Bold statement one: statements around the bleeding edges of innovation
This is a series of posts on a subject that plays on my mind a little – the application of disruption, and innovation, when it is related through the filter of our use of language, and our desire to seem advanced.
The issue of people making grand statements of intent falls under the digital and business category of “all sound and fury, signifying nothing”, and the financial services industry is just as prone to these sweeping statements as any other. The statements are driven from people – and whether those people are the MD of an insurance broker or a farming conglomerate, those people have their own agendas, backgrounds, drivers, and prejudices.
As the market moves, and changes, faster than ever before thanks to the way technology and new media changes our expectations and behaviour, you find that organisations behind the “early adopter” curve start to make such statements.
The first bold statement
One of the earliest I ran across, in a financial services company servicing insurance and banking providers across Europe and the Middle East? Well, that was this: “Everyone? Everyone, listen… We’re going to do… a blog.”
Obviously, this one is a little bit of a blast from the past, and probably shows my age more than anything else! But I do remember a couple of examples of senior leaders in business making this kind of statement. Sounds good, doesn’t it? It sounds modern (for the time), it’s something new, a new way of engaging. Fantastic…?
Well, maybe. But in this instance, and in others I have come across since (and that I believe a lot of you will recognise), they forgot to ask themselves a few really basic, and really critical questions.
Why? – by this, I mean, why are you actually embarking on this blog activity? Is this something that customers have expressed an interest in, or perhaps competitors are doing? Or, as was the case on many occasions in the early noughties, was the decision to “do a blog” taken because it was “cool” or “current” – or in other words, a vanity activity? Did you decide to do this based on need, or ego? In this instance, do we really have a strong drive from the CTO of a bank, or the head of audit for an insurance broker, to read a blog from us?
Who and with what? – so, we have established that you might have a need for a blog. Excellent news, as a blog launched and managed effectively for the right reasons can be a powerful tool. However, have you asked the “who” question – from both angles? Who are you writing for and what is your audience? The language and subject matter you would use for someone in a technical role would be completely different to the business management, or the marketing team.
And, almost as importantly: who will actually be doing the writing on your blog, and what will they be writing?
After all, it’s all well and good to launch a forum or online blogging element to your site, but who will be creating the content for you? It may sound obvious – let’s be frank, a lot of these should be obvious – but the number of times that we will all remember having seen a blog launched and then stumble because the audience isn’t catered to, or the wrong content and authors are engaged… well, it’s a critical point of failure.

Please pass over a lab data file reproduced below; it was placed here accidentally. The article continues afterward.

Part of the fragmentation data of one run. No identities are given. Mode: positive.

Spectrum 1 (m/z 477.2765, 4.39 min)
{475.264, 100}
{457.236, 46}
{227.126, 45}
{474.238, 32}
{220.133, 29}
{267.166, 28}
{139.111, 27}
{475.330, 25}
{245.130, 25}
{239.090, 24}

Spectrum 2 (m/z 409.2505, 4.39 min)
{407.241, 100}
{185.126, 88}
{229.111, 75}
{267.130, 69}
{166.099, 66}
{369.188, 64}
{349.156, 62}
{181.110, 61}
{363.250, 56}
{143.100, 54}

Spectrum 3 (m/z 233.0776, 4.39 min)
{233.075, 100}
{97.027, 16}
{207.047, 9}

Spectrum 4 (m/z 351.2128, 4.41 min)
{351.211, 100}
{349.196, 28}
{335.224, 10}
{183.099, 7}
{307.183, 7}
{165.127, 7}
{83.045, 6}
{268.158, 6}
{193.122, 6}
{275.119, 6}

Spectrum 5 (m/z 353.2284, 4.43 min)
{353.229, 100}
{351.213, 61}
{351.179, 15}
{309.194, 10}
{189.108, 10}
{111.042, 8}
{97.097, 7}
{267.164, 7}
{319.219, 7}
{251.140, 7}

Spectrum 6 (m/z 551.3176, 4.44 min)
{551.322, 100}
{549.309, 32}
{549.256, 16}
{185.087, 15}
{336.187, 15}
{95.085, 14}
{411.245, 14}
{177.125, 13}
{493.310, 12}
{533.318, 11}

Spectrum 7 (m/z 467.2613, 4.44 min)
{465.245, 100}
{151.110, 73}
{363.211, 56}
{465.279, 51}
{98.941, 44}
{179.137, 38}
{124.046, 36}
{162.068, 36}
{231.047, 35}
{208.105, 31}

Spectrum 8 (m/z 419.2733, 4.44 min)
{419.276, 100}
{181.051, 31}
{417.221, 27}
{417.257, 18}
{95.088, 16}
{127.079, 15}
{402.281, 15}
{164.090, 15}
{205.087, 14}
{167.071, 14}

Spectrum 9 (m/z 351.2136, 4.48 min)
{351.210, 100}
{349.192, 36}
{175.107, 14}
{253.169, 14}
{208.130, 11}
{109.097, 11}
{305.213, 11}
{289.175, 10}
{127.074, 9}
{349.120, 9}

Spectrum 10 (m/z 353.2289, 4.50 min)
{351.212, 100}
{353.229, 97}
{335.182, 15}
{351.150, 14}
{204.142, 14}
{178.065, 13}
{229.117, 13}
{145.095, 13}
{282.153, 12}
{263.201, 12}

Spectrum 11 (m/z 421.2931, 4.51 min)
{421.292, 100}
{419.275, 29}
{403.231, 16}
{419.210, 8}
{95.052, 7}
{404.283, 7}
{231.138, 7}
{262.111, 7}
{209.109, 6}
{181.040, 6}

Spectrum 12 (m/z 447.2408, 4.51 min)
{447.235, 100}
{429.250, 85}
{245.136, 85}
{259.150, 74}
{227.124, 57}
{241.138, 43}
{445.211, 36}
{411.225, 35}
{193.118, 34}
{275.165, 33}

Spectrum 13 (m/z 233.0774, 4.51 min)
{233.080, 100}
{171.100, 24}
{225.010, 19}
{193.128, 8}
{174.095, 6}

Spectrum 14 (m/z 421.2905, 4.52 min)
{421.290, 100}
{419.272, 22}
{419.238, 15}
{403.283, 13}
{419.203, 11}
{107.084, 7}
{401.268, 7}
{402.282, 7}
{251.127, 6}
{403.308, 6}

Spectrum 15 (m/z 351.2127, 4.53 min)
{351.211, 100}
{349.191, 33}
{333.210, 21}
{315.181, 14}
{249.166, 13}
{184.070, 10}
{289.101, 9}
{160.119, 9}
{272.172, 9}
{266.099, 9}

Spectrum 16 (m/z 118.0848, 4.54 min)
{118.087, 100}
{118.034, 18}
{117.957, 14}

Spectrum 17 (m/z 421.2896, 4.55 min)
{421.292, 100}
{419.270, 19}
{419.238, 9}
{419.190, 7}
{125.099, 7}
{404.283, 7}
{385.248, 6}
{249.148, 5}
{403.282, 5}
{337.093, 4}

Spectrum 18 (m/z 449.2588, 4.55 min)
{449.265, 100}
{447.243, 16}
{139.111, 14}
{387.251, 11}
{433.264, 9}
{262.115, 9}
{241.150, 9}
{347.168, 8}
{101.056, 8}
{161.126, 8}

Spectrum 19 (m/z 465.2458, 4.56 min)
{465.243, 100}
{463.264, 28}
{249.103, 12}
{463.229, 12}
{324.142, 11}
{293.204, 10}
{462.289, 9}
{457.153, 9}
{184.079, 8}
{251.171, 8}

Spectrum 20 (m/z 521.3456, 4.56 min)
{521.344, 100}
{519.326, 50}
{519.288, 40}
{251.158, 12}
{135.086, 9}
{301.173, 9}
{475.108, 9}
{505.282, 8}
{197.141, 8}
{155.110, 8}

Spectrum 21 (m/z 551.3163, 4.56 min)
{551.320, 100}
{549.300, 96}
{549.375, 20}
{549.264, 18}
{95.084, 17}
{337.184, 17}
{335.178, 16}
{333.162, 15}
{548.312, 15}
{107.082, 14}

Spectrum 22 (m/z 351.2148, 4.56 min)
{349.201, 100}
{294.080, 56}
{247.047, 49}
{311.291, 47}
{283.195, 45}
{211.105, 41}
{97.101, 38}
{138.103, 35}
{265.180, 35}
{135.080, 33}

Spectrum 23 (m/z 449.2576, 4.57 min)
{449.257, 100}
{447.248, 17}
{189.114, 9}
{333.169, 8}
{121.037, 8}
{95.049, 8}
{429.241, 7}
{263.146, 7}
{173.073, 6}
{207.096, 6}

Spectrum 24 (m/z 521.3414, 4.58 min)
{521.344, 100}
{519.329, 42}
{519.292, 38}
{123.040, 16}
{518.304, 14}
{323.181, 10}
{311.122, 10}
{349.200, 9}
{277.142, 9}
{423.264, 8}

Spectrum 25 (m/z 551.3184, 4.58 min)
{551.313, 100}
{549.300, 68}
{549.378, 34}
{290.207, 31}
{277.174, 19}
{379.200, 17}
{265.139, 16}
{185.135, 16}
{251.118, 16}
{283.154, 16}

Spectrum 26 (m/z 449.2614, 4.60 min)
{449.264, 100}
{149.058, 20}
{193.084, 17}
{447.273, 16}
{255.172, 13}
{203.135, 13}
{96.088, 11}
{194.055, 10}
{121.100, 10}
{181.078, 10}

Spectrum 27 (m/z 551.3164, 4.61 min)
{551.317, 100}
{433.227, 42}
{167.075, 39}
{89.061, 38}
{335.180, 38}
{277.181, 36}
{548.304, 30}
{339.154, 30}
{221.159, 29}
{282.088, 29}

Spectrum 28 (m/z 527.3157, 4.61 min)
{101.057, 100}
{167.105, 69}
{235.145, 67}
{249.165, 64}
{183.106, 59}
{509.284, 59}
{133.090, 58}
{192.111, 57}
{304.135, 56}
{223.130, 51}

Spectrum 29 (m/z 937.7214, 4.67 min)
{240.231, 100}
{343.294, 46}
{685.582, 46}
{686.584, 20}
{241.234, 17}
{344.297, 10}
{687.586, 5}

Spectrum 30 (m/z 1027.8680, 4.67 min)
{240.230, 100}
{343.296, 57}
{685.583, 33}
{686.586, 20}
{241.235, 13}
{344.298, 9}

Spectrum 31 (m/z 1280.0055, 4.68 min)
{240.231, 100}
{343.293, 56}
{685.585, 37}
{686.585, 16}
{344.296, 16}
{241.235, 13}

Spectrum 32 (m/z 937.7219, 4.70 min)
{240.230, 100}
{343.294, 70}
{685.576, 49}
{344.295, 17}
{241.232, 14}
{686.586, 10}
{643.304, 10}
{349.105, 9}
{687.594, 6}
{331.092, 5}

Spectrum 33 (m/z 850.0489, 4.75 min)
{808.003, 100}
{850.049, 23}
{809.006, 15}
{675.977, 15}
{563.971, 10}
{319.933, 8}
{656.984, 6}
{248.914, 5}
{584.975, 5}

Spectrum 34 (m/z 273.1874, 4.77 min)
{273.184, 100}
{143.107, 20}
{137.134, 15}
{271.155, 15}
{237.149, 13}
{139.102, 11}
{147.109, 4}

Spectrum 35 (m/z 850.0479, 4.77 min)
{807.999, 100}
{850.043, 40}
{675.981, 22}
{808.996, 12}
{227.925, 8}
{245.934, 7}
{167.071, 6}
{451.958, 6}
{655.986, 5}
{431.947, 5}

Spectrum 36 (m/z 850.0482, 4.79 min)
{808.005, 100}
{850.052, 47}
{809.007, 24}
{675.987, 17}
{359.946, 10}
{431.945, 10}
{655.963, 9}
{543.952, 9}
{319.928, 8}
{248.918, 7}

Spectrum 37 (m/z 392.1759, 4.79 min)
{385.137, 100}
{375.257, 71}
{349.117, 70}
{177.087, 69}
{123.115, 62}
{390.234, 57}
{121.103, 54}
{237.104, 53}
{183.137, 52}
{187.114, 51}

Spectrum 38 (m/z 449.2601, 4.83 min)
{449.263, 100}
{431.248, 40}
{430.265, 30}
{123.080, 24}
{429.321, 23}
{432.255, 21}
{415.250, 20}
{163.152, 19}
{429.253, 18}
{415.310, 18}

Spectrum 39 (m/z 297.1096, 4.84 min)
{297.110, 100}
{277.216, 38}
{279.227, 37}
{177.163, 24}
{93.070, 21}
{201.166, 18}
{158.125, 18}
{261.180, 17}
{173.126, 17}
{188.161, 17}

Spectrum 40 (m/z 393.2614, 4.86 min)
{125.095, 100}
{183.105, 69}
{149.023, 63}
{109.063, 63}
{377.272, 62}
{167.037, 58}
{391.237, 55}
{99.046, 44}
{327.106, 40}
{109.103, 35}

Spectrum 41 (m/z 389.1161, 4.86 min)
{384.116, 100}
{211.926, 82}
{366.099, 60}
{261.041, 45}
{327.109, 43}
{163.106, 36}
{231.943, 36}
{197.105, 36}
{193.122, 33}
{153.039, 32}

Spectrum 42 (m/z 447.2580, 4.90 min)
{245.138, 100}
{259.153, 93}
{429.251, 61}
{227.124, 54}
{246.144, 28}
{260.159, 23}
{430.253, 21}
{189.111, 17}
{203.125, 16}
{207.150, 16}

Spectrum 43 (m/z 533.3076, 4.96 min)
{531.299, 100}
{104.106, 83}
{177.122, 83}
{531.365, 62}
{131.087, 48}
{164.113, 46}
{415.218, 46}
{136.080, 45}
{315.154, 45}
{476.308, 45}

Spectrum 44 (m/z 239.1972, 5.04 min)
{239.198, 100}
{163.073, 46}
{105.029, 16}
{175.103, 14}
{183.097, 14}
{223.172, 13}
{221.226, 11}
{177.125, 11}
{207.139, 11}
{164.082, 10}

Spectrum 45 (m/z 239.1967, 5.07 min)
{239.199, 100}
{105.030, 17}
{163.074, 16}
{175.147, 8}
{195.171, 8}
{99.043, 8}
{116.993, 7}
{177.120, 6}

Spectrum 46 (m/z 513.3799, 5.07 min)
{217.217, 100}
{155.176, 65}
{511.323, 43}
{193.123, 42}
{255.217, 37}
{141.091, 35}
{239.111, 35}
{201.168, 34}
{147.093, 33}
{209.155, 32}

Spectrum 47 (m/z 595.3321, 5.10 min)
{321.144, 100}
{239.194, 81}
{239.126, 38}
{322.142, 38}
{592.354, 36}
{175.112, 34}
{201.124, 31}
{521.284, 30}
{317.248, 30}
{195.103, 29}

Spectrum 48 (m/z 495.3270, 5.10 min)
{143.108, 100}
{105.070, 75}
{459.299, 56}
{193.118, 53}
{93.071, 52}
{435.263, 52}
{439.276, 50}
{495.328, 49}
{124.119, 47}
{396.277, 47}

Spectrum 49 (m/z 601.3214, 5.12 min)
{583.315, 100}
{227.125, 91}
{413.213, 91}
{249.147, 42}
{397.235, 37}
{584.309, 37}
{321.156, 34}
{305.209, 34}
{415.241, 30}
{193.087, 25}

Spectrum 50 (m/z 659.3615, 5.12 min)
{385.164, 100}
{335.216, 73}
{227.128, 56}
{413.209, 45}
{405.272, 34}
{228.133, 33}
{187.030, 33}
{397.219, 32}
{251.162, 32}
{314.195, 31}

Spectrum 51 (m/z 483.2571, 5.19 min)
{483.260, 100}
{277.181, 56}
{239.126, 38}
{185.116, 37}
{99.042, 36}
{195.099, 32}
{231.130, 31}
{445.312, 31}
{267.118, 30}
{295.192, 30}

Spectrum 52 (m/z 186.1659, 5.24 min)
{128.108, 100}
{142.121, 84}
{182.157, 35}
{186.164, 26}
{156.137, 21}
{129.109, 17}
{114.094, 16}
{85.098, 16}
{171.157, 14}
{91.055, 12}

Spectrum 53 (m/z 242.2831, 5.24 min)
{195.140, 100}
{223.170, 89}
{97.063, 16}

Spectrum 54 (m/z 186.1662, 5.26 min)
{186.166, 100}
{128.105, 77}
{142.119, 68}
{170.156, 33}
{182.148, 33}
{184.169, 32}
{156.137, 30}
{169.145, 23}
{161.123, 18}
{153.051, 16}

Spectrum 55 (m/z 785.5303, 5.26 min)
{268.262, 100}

This actually extends beyond just a blog – these themes come back around for other “bold statements” which I will cover later, and I hope you find those useful, as hopefully you do this article.
How often? – now, by this I mean, how often will you be both adding content (publishing on your blog) as well as responding to any comments? It is important to remember that, if it is both useful for visitors through relevant content and structured and set up in the right way through the technology used, a blog is more than just a distribution channel – it’s an engagement channel. So the frequency question devolves into two parts:
- How often will you be publishing new content to the blog? When blogging first became popular amongst businesses, many of them had a familiar approach. There was a blog post announcing that the organisation was delighted to launch he world’s most amazing fintech blog. Then there was a blog post about the fact that they have had this stunning and ground breaking blog for a month. And then there was a blog post wishing everyone happy holidays about four months later.
To put it another way: a blog without regular content is actually less effective than not having one at all.
- How often will you respond to the engagement with your content? Your blog might be fully interactive, allowing users to post live comments and updates, or you might have any kind of vetting and approval workflow. What are your SLAs for response? Because, as with point one, having unattended comments or requests sitting there through your blog is almost worse than not having a blog at all.
What does success look like? – I know that a blog doesn’t always feel like the most measurable channel, or a channel that necessarily lends itself to SLAs and KPIs. But let’s not forget, this is a digital channel. That means it can be measured and tracked – and assuming you have a valid reason for launching this, and you have invested either money for content generation or your precious staff intellectual property and time on content engagement, measurement is critical. So, define what success looks like. Is it a certain improvement in time on site; share of voice; engagement with content?
Over the next few weeks, I will share some more “bold statement” posts – I hope that we all take this into account in roles as well. I am sure that we have seen other examples of these statements that I won’t list. They all have a common theme. If you haven’t asked the right questions, your bold statement of disruption and innovation will be like a 2004 blog – all sound, signifying very little.
By Jethro Grainger-Marsh, director, digital business and transformation, Criterion